[OPE-L] management and leadership under capitalism and socialism

From: glevy@PRATT.EDU
Date: Fri Nov 03 2006 - 08:36:50 EST

> Indeed, Fred Moseley codes ALL supervisory and managerial
> workers as unproductive with respect to new value added, which affects his
> s/v AND s/c+V estimates. Yet there is almost no textual basis for that in
> what Marx himself said! I have always been aware of the TSV train of
> thought, but I am also aware that subsequently Marx wrote more about it,
> and developed a more refined sense of capitalistically productive

Hi Jurriaan:

Yes, he wrote elsewhere and later about the wages of superintendence,

a) he never directly contradicted the idea that the wages of superintendence
do not enter into the average rate of profit;

b) he never explicitly suggested that the wages of superintendence represent
a portion of variable capital;

c) he never explicitly suggested that the wages of superintendence represent
a portion of constant capital.

So, there is no _direct_ textual evidence to show that Marx thought that
the wages of superintendence enter into the determination of the average
rate of profit.  There are, however, numerous passages which suggest that
unproductive labor should be counted as a deduction from profit ... so
I think Fred stands on firm grounds for his interpretation.

> We
> should not simply look at the texts, we should also think of the
> substantive
> idea that inspires those texts. Otherwise we drift off into anarchism and
> "anything goes". Anarchists don't like authority, but they have very
> little idea about why authority exists, at all.

At the risk of offending, I have to say that is a very uninformed
position on anarchism and anarchist scholarship.

>>> In quite a few Yugoslav enterprises under
socialism, you had a situation where the director said: "okay, so you want
me to lead this enterprise - but then either you accept my leadership or you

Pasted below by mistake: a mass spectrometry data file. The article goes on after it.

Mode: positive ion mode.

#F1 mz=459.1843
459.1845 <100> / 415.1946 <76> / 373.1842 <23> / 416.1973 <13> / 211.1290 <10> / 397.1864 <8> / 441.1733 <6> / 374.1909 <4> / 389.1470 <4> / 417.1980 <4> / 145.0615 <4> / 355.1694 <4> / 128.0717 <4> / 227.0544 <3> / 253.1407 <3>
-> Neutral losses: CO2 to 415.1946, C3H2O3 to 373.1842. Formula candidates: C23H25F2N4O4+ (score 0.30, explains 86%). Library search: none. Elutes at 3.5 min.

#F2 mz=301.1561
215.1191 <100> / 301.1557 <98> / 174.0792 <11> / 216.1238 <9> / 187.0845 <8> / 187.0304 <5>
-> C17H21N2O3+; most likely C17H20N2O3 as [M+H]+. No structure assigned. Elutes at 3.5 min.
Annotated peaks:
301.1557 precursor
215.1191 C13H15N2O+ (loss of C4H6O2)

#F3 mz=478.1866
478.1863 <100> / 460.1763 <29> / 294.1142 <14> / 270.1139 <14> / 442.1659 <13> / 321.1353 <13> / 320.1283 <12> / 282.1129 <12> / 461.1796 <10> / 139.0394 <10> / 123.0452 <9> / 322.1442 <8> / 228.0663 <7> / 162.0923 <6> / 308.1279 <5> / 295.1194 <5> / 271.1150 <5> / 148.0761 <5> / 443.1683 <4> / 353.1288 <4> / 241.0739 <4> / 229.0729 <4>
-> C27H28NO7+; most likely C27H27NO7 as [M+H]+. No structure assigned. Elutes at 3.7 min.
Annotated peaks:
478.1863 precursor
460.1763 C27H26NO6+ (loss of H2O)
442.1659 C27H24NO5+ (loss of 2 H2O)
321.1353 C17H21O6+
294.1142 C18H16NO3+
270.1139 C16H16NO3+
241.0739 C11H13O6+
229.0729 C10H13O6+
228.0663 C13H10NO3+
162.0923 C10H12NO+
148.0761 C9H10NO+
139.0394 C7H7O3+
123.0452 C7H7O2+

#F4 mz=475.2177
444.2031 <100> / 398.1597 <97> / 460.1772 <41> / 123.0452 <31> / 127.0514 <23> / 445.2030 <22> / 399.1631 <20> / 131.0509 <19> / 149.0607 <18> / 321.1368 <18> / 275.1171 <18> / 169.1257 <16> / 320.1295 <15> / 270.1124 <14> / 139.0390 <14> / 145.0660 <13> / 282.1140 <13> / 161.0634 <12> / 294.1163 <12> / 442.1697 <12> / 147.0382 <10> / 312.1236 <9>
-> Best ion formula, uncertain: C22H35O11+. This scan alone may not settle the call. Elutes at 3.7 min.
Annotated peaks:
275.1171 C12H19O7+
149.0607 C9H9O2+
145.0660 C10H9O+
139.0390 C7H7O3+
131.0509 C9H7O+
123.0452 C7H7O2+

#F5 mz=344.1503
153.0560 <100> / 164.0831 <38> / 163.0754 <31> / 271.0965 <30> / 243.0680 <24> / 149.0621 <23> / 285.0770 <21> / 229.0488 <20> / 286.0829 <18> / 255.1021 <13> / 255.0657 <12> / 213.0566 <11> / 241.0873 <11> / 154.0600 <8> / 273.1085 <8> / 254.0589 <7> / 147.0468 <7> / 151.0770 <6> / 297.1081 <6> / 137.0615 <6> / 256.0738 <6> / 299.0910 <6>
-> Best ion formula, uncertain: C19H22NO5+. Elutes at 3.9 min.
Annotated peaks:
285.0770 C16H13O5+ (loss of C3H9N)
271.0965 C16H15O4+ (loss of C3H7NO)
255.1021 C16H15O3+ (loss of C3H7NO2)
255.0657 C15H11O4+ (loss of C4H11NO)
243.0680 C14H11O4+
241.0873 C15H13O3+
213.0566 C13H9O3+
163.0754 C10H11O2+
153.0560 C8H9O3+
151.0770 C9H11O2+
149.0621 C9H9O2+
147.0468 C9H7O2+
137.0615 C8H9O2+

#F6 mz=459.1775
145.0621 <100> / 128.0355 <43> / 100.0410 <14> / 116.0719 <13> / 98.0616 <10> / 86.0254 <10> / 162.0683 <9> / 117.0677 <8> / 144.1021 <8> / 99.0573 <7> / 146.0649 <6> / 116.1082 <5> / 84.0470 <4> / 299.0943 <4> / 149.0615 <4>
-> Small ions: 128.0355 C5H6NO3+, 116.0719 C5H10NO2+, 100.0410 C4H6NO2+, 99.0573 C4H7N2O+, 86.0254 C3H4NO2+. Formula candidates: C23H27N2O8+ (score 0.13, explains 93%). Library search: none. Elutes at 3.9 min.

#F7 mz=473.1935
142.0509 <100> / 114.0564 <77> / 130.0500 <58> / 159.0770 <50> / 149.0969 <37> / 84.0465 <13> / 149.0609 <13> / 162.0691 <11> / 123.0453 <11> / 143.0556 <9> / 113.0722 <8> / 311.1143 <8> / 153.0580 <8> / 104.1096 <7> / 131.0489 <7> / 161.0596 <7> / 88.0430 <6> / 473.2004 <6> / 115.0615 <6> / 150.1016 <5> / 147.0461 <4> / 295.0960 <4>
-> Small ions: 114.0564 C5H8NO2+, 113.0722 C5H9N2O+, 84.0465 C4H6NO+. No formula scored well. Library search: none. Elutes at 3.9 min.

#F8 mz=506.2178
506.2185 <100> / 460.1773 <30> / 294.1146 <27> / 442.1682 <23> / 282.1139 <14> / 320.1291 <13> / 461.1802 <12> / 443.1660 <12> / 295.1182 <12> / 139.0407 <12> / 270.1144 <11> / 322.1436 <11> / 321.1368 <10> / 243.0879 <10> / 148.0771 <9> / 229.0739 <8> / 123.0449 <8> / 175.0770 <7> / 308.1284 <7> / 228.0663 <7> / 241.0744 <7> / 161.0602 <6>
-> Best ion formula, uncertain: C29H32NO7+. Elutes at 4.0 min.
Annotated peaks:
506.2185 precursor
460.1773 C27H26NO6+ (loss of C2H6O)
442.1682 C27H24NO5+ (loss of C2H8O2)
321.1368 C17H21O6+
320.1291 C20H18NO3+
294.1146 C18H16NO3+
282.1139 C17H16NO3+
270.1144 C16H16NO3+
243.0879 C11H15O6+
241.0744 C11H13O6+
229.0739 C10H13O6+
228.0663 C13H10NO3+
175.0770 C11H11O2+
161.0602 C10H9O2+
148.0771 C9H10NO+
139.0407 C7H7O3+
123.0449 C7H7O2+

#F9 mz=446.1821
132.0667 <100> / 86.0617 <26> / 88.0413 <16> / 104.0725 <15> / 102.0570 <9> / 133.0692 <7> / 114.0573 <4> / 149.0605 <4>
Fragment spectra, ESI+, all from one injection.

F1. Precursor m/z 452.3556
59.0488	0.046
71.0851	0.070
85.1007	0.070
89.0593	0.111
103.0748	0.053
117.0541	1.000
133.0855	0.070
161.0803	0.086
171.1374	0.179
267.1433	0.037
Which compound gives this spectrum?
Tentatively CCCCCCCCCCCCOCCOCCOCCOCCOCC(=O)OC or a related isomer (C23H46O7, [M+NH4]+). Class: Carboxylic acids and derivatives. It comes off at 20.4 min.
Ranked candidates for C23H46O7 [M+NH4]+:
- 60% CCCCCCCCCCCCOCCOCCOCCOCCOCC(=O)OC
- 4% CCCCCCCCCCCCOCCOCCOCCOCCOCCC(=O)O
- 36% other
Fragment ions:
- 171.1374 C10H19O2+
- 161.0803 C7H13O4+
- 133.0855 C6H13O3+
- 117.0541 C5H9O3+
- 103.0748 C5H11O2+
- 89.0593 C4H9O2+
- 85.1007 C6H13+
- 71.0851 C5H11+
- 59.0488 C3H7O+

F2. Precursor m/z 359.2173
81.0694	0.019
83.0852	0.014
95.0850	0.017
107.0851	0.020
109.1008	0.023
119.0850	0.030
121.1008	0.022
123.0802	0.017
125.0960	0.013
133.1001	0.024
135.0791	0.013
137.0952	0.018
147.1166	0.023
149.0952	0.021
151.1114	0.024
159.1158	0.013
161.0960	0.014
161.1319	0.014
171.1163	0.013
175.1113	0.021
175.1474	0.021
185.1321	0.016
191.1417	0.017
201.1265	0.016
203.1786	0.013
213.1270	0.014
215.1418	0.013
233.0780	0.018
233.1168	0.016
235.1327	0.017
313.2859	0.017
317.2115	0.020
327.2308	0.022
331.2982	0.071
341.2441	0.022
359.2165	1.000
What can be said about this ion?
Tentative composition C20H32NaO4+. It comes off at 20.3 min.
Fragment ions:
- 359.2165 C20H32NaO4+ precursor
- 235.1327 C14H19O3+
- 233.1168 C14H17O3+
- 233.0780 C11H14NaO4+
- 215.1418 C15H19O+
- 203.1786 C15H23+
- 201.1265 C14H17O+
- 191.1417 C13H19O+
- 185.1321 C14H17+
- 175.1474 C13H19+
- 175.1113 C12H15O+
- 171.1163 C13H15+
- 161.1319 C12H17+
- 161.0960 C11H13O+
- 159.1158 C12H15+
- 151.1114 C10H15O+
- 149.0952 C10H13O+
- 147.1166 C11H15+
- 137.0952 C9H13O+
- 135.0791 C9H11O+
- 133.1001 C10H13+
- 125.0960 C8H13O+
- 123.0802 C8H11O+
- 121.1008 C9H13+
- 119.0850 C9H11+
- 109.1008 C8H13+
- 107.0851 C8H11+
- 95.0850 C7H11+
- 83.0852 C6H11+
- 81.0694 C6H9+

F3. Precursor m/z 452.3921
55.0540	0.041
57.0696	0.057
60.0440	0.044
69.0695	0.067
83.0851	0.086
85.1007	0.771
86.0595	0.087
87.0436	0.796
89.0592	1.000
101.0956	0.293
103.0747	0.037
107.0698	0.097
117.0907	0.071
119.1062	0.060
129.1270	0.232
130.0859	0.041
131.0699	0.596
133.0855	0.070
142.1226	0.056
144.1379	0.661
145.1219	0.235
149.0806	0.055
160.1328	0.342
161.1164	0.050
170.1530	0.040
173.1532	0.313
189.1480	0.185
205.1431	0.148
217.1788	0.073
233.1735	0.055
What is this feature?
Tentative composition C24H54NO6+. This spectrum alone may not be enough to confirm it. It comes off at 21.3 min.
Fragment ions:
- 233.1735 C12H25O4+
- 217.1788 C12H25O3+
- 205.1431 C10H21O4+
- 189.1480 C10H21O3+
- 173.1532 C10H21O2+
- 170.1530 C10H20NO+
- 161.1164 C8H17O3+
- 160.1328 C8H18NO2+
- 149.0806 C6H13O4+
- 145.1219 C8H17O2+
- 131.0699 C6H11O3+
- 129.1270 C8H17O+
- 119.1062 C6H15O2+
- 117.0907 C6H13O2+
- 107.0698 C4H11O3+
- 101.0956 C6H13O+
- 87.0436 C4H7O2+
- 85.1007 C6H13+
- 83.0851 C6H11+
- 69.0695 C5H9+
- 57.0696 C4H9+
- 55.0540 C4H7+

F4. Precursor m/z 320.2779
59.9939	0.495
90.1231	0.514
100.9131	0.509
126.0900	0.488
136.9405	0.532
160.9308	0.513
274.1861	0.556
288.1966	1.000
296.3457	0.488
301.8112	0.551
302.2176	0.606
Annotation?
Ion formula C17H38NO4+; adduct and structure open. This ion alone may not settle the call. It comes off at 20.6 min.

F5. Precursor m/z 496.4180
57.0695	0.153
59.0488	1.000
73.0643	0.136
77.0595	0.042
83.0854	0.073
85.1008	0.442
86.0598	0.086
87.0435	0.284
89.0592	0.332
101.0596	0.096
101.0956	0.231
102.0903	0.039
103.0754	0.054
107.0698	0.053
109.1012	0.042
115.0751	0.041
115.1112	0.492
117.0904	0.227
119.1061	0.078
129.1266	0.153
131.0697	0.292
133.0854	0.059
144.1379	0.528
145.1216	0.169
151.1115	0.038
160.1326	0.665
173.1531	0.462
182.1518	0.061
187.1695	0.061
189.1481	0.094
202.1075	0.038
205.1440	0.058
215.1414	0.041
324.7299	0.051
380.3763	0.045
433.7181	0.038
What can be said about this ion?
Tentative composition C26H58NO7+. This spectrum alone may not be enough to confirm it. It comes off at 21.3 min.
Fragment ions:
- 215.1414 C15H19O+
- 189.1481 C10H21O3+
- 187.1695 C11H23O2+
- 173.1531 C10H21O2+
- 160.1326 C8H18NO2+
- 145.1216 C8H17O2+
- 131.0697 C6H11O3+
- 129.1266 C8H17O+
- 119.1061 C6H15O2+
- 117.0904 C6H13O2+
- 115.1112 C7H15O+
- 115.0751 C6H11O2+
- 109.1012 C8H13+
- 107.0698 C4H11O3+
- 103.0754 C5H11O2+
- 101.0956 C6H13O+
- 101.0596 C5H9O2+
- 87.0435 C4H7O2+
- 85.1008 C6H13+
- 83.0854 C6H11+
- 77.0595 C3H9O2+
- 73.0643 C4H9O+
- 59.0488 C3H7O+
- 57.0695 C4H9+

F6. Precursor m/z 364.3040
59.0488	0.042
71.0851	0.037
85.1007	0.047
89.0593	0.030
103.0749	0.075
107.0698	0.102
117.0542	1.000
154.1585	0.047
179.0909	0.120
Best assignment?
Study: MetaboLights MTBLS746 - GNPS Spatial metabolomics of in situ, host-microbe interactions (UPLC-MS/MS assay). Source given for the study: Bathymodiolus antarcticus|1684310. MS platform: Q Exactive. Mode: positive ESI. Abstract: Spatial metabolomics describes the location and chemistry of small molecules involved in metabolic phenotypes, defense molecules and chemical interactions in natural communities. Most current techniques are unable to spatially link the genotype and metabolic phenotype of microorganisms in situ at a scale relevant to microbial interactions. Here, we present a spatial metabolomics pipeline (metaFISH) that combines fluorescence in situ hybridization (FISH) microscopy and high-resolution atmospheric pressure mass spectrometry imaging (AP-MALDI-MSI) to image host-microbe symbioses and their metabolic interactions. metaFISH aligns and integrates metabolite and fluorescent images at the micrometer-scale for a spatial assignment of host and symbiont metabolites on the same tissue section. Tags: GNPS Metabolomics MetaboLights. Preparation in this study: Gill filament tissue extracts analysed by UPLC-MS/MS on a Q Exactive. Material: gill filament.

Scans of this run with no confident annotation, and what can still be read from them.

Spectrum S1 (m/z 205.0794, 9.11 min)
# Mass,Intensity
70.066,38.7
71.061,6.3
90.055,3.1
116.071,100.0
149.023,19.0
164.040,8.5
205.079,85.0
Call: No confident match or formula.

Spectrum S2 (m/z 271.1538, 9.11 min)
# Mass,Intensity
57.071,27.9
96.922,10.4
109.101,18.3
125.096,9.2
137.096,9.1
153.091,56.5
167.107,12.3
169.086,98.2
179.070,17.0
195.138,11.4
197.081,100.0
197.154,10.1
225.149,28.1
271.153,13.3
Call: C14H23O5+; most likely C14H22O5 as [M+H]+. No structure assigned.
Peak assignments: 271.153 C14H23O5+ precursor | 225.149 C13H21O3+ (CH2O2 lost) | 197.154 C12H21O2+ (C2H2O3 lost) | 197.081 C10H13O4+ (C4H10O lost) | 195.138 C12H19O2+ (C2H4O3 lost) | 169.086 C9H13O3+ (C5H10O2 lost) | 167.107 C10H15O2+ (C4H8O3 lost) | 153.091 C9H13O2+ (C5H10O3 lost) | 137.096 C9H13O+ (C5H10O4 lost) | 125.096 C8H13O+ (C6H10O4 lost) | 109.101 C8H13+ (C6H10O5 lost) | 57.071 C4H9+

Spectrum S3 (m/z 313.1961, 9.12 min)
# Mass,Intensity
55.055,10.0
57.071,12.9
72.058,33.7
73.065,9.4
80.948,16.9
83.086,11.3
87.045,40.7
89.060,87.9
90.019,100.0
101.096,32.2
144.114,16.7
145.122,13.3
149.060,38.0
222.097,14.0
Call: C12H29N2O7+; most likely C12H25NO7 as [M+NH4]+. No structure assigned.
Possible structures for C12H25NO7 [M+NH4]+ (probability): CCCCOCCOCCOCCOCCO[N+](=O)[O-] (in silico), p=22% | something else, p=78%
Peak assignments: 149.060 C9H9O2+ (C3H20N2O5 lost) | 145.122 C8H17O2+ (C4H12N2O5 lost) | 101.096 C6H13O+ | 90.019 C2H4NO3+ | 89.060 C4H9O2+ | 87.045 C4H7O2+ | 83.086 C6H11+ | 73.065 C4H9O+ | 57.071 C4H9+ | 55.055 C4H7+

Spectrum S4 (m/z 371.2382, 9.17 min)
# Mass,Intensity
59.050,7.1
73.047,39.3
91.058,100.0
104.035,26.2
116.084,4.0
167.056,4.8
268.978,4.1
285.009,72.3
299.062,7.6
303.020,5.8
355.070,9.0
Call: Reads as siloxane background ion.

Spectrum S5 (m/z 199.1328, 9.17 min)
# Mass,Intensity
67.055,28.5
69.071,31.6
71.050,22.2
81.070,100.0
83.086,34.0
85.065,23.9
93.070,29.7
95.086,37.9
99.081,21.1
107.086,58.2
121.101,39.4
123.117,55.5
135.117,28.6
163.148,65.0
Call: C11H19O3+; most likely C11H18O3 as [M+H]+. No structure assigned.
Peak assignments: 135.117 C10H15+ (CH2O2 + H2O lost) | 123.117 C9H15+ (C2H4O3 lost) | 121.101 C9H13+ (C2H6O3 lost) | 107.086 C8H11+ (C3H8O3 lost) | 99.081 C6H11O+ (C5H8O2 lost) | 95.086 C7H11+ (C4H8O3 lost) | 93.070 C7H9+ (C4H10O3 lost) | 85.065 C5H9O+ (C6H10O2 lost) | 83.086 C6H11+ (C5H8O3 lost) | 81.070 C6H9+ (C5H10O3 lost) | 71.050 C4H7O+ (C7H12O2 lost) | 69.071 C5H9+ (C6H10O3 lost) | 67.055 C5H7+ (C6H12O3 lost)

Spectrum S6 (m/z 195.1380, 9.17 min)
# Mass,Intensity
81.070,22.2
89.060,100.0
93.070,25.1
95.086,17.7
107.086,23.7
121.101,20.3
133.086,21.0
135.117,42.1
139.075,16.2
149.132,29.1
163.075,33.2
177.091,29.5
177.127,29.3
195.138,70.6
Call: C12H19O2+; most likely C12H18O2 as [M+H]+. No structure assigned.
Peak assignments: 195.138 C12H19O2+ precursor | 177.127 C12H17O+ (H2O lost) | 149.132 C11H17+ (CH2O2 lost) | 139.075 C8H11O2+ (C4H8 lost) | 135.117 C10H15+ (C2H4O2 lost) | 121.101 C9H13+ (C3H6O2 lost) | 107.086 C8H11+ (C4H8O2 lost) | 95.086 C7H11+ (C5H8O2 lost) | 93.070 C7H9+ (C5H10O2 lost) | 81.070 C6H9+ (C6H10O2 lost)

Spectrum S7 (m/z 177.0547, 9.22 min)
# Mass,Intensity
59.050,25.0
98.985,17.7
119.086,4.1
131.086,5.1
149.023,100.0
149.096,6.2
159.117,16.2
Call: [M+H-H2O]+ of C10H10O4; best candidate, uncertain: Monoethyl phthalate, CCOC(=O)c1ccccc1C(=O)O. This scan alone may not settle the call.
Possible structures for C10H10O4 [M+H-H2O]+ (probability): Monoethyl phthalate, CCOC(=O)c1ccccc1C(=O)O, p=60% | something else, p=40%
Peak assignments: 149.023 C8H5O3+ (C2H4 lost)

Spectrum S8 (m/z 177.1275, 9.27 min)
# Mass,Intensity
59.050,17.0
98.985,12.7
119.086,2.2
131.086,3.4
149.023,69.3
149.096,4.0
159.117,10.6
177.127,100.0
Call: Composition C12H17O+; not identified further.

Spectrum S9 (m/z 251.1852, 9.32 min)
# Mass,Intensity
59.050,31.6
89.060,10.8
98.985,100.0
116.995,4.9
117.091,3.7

don't, and if you don't, then I am off, and if you don't pay me adequately
for my responsibility I am off", and the workers bloody well knew that, so
they didn't simply criticise him for his status, but for what he actually
did. They realised they did need a "conductor" for the "orchestra" and that
just playing their own tune wouldn't get the job done. <<<

Oh my.  Self-management does not mean simply appointing a manager.
It means jointly deciding on how to administer and coordinate a
worksite.  If a manager said what you suggest, then enlightened
workers should remove her/him forthwith!

(4) Much controversy surrounds the excessively high salaries of managers,
directors, executives etc. which contrasts with the paltry wages of ordinary
workers. But as against this, it should also be noted that many modern
enterprises are very large, and that these type of functions also mean
carrying a very large RESPONSIBILITY for a very large amount of resources
and employees' lives, and can mean workweeks of 60 hours or more. <<<

So what?  "Responsibility" or working hours does not determine whether
someone is productive of surplus value.  Many capitalists also put in
a lot of hours "working" but that doesn't mean that their "work"
creates surplus value.

>>> Of course, in a socialist economy you do not really have "bosses" as
such, you mainly have "leaders" who lead on the basis of proven and
transparent competency. <<<

Leadership is about more than "competency".  Good administration
and organization require more than ensuring that the trains run on time.
Leadership concerns more how you relate to people and this is
_especially_ true for a progressive and enlightened (genuine)

That would be a real "meritocracy", not the ideology of a meritocracy which
provides a cover for inherited status and wealth. You become a leader in
your area of expertise because you have proved that you have a competency,
and that you can really lead people in the direction of progress, rather
than up the garden path or something. <<<

No, real leadership -- i.e. leadership that does not rest on a coercive
relationship; when leaders are voluntarily selected in a process
where there is self-rule --  arises out of respect rather than
mere competence.  If you want to know what would be good management
under socialism ask yourself what makes good radical political organizers
under capitalism.  Being an effective organizer/leader isn't simply about
copying and distributing leaflets, etc.  It isn't synonymous with being an
activist.  It requires "human relations" skills -- e.g. the ability to
listen, the demonstrated capacity to respect others you are working with,
showing that you are a leader through your _actions_, good faith and
compassion towards others, etc.

> And so there is a continuing dialogue
between leaders and the masses, rather than a monologue of the powerful.<

Enlightened leaders view themselves as _part of_ the "masses" rather
than a group apart.  Enlightened leaders don't reproduce hierarchical
and authoritarian relations.

In solidarity, Jerry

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